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If you search online, you will discover thousands of references to books with something to say about the symbolism of Sodom.

These books variously see Sodom as a clear-cut mandate to extend hospitality to strangers; a model of the lowest forms of sensory desire; a cautionary tale about the wages of sin; a physical description of the spiritual punishment in store for the wicked; an injunction against homosexuality; a comparison between the way in which the followers of God are expected to act and the way in which unbelievers behave; and a warning about what can happen to believers like Lot who make their home among the unrighteous. It has also been taken as a sign that only those who were physical descendants of Abraham would inherit the blessings of his Covenants with God: In spite of being a faithful believer, Lot was not a direct descendant of Abraham and thus not destined to be the founder of a tribe that would continue to pledge allegiance to the new revelation.

But another, more spiritually credible angle from which to view the incident of Sodom and Gomorrah is to understand it as an account of what can happen when a group of people accepts a religion in word but does not adhere to it in deed:

O People! The word must be demonstrated by the deed, for the righteous witness of the Word is action. The former without the latter shall not allay the thirst of the needy nor open the door of sight to the blind. – Baha’u’llah, Star of the West, Volume 1, p. 7.

From this perspective, the story looks back at history and also forward in prophecy, because the same kind of religious hypocrisy has occurred again and again during the last several thousand years. The angelic prophets and messengers represent the religions sent by God—such as the religion of Noah, the religion of Moses, and the religion of Jesus—while Sodom represents those who profess to be followers of these religions. When the angels examine the behavior of the Sodomites, it becomes obvious that although they pretend to be religious, they have been perverting the true intent of their faith.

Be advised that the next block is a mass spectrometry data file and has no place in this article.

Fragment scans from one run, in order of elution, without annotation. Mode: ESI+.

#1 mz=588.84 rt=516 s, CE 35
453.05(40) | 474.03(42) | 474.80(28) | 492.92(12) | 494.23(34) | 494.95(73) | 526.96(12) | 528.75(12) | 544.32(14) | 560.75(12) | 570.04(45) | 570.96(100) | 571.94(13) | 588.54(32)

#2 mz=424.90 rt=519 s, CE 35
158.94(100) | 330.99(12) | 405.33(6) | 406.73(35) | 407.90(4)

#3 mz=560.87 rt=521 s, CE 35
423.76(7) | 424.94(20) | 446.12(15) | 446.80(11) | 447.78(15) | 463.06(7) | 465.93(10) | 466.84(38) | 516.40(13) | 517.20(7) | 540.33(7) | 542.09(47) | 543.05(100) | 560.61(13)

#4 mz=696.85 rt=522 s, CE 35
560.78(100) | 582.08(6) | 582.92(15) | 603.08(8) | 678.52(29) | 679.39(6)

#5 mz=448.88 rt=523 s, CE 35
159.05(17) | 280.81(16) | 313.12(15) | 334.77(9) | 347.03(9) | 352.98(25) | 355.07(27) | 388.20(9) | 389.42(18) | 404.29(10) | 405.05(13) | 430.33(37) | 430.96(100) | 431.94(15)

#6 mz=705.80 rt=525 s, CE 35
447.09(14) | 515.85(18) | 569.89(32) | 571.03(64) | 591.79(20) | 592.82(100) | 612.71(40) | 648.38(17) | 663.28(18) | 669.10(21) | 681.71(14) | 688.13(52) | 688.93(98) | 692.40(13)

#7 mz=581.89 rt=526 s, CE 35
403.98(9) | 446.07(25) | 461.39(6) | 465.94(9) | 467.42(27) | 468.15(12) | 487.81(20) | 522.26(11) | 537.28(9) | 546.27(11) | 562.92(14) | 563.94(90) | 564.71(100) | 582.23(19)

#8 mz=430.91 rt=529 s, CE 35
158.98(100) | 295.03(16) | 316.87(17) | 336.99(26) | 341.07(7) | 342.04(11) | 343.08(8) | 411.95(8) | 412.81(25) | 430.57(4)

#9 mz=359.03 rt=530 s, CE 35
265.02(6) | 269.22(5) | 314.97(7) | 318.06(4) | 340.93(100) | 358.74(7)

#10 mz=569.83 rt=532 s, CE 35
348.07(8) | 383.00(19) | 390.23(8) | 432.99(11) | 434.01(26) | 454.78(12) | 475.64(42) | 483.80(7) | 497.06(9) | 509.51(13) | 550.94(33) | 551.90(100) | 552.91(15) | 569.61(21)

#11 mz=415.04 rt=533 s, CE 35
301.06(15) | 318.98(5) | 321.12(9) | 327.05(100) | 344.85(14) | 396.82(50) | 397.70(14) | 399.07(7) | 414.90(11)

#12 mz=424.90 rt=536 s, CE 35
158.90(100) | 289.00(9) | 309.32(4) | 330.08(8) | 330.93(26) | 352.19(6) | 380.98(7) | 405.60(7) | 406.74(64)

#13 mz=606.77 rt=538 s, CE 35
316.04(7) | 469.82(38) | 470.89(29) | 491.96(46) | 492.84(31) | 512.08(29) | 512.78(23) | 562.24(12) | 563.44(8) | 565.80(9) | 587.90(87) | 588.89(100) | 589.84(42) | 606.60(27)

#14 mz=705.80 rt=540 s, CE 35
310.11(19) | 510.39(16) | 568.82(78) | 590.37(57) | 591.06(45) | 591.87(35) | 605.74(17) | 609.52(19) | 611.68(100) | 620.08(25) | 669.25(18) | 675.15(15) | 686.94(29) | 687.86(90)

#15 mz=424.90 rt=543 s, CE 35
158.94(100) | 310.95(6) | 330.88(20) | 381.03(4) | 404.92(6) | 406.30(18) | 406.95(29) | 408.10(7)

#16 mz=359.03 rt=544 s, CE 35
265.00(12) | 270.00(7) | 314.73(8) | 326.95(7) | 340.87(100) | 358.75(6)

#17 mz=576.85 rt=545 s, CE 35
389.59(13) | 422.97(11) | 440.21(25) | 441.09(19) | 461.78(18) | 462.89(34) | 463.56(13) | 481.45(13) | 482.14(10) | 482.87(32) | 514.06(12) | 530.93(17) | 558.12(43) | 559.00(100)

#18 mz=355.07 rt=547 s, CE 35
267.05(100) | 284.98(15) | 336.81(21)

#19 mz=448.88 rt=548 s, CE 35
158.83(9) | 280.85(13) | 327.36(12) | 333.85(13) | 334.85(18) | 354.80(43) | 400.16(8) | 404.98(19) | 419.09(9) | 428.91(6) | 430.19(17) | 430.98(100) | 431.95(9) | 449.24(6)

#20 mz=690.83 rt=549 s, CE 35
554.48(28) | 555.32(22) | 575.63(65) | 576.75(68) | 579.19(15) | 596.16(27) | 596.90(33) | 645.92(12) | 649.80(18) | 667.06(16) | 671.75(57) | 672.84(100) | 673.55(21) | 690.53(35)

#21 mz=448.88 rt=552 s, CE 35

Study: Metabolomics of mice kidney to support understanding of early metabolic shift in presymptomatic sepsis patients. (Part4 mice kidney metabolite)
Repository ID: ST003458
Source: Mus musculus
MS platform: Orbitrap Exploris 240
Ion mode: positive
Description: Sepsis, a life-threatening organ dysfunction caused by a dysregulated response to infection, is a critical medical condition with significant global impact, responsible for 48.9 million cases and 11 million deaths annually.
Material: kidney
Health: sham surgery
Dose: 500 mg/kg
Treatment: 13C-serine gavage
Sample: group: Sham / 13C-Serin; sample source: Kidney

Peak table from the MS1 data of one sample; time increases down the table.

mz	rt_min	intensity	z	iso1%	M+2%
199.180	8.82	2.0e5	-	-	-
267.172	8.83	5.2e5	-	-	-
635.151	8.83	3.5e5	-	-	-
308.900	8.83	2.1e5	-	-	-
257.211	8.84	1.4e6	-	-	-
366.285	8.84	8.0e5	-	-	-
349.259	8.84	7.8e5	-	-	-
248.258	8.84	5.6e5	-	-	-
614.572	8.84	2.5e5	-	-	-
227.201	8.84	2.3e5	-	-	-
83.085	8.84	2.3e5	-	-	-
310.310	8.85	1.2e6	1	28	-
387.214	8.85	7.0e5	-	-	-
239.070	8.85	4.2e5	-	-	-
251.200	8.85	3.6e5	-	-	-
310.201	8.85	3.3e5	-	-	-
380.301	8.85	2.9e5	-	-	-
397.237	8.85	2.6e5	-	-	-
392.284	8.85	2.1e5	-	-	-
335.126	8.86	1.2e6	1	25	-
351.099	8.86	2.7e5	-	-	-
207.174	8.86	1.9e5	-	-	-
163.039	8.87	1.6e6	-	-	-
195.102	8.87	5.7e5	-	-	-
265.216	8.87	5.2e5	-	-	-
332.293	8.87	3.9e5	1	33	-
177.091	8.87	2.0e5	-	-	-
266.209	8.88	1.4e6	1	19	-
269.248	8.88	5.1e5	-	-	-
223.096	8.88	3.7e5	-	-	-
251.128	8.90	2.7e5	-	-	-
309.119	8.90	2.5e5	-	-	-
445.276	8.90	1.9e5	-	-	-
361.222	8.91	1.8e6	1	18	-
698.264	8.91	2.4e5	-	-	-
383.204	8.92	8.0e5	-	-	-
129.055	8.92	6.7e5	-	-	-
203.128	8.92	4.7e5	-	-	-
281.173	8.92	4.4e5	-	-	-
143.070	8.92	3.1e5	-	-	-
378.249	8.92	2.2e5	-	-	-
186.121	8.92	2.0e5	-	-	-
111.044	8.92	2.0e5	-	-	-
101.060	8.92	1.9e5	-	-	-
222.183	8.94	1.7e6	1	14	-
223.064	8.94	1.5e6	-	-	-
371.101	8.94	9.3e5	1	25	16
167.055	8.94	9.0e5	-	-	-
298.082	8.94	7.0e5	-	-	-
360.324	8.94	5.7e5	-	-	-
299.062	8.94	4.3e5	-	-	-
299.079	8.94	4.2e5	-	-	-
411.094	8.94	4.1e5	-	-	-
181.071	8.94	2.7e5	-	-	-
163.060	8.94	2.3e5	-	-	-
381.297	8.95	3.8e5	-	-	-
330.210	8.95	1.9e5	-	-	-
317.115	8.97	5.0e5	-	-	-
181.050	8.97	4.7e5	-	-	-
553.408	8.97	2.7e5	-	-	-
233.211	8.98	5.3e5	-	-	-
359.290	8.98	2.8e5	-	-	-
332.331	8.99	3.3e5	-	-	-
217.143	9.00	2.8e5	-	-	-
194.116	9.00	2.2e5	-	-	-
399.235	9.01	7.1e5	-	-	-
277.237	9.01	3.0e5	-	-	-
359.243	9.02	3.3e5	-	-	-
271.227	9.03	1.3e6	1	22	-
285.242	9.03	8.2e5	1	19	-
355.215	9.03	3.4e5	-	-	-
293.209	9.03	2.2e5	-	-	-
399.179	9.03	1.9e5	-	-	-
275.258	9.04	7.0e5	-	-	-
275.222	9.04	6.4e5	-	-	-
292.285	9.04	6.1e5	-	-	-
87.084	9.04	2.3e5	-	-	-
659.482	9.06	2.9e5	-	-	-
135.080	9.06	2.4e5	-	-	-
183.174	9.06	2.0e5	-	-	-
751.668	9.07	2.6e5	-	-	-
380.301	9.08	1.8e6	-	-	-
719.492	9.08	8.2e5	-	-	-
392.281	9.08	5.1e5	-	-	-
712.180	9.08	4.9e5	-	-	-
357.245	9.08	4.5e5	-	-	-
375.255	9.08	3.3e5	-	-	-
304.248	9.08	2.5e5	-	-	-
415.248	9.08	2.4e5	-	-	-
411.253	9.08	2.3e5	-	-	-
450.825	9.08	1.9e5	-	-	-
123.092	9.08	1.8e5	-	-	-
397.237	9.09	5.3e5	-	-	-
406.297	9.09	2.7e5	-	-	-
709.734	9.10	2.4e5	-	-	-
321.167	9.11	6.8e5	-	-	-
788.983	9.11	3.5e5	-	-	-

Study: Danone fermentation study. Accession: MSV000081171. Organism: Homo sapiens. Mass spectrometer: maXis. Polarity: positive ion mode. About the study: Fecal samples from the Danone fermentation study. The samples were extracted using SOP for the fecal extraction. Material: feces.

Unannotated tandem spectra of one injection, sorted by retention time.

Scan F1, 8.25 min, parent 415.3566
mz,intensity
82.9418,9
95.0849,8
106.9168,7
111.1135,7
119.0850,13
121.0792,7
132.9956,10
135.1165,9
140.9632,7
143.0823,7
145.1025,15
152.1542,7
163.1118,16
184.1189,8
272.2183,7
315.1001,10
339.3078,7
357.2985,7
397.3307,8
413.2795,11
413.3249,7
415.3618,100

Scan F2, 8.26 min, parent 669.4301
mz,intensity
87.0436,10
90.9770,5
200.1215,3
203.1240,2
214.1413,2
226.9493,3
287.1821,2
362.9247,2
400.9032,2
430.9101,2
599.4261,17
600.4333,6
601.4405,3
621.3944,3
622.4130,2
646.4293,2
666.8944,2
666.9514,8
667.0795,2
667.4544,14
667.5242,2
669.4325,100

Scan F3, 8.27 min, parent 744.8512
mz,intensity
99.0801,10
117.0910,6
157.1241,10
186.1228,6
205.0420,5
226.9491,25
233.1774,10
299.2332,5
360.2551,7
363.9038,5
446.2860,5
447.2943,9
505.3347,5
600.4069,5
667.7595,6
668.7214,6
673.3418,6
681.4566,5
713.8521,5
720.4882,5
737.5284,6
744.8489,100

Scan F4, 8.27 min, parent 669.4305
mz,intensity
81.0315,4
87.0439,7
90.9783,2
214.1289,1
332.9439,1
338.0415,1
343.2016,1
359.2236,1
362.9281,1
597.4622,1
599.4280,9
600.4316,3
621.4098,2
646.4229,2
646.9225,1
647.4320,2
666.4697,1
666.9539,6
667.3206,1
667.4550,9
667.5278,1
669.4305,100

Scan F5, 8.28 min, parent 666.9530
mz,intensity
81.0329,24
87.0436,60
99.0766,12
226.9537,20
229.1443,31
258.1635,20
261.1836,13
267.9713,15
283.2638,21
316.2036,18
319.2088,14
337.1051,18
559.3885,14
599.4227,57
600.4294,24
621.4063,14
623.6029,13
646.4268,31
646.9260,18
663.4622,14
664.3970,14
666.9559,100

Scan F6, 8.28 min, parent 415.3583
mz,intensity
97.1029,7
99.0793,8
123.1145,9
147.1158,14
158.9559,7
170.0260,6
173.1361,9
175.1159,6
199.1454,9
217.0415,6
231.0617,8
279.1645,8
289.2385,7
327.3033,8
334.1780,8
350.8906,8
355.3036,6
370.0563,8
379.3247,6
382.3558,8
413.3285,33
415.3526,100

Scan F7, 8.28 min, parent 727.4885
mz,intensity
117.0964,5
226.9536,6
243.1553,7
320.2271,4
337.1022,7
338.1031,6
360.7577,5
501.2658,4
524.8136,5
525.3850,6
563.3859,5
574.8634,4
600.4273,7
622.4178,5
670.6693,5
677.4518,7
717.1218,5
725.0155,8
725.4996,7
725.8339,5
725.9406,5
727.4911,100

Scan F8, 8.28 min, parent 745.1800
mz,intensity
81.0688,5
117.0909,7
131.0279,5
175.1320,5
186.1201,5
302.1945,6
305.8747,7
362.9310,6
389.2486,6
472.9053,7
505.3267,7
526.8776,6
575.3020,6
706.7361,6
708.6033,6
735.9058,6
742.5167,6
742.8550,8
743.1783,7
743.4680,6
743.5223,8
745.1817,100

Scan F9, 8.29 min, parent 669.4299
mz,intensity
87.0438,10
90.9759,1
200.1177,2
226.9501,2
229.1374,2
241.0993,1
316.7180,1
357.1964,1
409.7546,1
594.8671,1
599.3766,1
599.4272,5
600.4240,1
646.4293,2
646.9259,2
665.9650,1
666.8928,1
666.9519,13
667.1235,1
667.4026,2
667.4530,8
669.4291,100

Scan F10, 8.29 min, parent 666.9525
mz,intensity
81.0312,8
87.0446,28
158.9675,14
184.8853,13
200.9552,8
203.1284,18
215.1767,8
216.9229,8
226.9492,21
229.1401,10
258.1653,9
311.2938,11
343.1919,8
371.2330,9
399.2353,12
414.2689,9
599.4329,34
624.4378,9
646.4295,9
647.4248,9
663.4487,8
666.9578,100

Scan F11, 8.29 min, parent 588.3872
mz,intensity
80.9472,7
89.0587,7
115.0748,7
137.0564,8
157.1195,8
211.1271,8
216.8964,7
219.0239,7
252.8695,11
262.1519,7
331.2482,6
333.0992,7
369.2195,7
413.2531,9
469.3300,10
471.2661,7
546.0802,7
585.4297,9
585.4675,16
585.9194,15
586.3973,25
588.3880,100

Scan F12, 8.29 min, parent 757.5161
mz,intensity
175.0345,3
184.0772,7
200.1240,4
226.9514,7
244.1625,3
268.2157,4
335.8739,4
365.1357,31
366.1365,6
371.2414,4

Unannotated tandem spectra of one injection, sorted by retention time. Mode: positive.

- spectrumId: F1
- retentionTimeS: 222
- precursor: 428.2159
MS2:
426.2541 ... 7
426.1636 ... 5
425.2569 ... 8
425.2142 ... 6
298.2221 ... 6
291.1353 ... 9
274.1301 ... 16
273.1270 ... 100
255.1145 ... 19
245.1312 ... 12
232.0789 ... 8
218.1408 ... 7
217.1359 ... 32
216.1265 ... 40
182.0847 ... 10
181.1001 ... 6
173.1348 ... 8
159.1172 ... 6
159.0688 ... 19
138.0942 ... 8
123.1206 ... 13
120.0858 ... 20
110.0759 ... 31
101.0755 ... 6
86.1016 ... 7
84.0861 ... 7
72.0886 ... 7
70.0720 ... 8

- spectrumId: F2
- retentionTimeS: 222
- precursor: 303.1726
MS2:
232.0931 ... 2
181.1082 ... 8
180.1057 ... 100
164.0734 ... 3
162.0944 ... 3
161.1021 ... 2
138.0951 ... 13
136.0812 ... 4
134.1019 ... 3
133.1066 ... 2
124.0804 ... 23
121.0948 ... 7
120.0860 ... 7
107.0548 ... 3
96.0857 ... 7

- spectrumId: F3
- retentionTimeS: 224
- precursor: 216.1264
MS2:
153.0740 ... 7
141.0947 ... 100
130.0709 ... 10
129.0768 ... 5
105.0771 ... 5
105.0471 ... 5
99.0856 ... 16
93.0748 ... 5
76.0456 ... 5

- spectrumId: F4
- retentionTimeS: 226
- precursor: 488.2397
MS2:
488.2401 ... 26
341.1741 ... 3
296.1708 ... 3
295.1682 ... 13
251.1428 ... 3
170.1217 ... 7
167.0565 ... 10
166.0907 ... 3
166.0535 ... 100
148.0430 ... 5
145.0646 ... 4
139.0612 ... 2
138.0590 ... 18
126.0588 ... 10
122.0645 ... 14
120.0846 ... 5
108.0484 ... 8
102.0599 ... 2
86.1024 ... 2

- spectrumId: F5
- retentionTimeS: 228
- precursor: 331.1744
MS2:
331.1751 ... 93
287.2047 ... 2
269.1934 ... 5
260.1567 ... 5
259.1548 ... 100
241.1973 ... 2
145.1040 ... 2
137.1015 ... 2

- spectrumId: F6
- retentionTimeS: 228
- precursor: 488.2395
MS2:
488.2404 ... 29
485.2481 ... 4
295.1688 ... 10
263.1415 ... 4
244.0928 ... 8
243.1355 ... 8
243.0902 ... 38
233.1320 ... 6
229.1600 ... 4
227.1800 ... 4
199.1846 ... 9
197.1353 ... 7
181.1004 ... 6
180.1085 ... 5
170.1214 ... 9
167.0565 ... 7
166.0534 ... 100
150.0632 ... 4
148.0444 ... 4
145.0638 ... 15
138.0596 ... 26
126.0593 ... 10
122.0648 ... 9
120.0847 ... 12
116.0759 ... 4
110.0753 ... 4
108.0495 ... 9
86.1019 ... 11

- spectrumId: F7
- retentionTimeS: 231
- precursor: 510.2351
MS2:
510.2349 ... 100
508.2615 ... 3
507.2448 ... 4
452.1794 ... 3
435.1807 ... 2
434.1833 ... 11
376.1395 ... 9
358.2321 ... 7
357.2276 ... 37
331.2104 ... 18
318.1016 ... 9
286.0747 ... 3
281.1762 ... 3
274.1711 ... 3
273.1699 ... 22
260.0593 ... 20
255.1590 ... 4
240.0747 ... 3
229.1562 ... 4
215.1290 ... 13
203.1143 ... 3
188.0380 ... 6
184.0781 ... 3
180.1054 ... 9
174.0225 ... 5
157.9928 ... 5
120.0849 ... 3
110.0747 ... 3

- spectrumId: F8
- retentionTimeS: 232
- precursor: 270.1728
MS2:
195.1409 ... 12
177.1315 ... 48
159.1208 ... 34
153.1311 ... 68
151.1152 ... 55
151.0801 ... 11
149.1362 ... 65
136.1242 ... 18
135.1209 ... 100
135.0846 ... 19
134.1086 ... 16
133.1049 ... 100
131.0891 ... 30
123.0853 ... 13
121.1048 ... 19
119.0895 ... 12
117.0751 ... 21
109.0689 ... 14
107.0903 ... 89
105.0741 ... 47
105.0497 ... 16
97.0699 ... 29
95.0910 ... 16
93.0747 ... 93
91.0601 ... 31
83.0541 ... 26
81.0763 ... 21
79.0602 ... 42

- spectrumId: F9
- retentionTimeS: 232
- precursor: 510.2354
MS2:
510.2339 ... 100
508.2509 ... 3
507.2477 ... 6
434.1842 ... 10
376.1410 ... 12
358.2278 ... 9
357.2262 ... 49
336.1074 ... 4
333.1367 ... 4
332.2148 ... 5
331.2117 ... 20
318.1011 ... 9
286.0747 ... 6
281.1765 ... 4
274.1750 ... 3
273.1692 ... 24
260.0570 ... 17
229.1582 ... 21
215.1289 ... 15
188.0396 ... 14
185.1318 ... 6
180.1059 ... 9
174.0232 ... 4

Their perversion is indicated by their unnatural lust for the angels—they want to use the angels for their own purposes, rather than treat them with honor. When Lot tries to turn the Sodomites away from their perversions (i.e., he offers them the teachings of a new and pure Word of God, symbolized by his two virginal daughters), the men adamantly refuse to change their behavior. They are content with the way they are—disobedient to the old and heedless of the new. Their spiritual blindness means that they cannot see any reason to flee from the wickedness of disobedience, and so their annihilation (physical, spiritual, or both) is inevitable.

Landscape with the destruction of Sodom and Gomorrah by Joachim Patinir (c. 1520)

Landscape with the destruction of Sodom and Gomorrah by Joachim Patinir (c. 1520)

Warned by the angels, Lot gathers the members of his family together, and they leave Sodom just before its destruction. Lot’s wife, described by Muhammad as being false to her husband, bitterly resents having to leave the city where she has been happy. She turns and looks back in longing at the wickedness behind her, an act of disloyalty that freezes her into a pillar of salt.

The mystical implications of this crystalline image can be explored by examining the ways in which both the helpful and the harmful properties of salt are delineated in scripture. One of the first passages about salt that springs to mind is Jesus’ question: “Ye are the salt of the earth; but if the salt has lost his savour, wherewith shall it be salted?”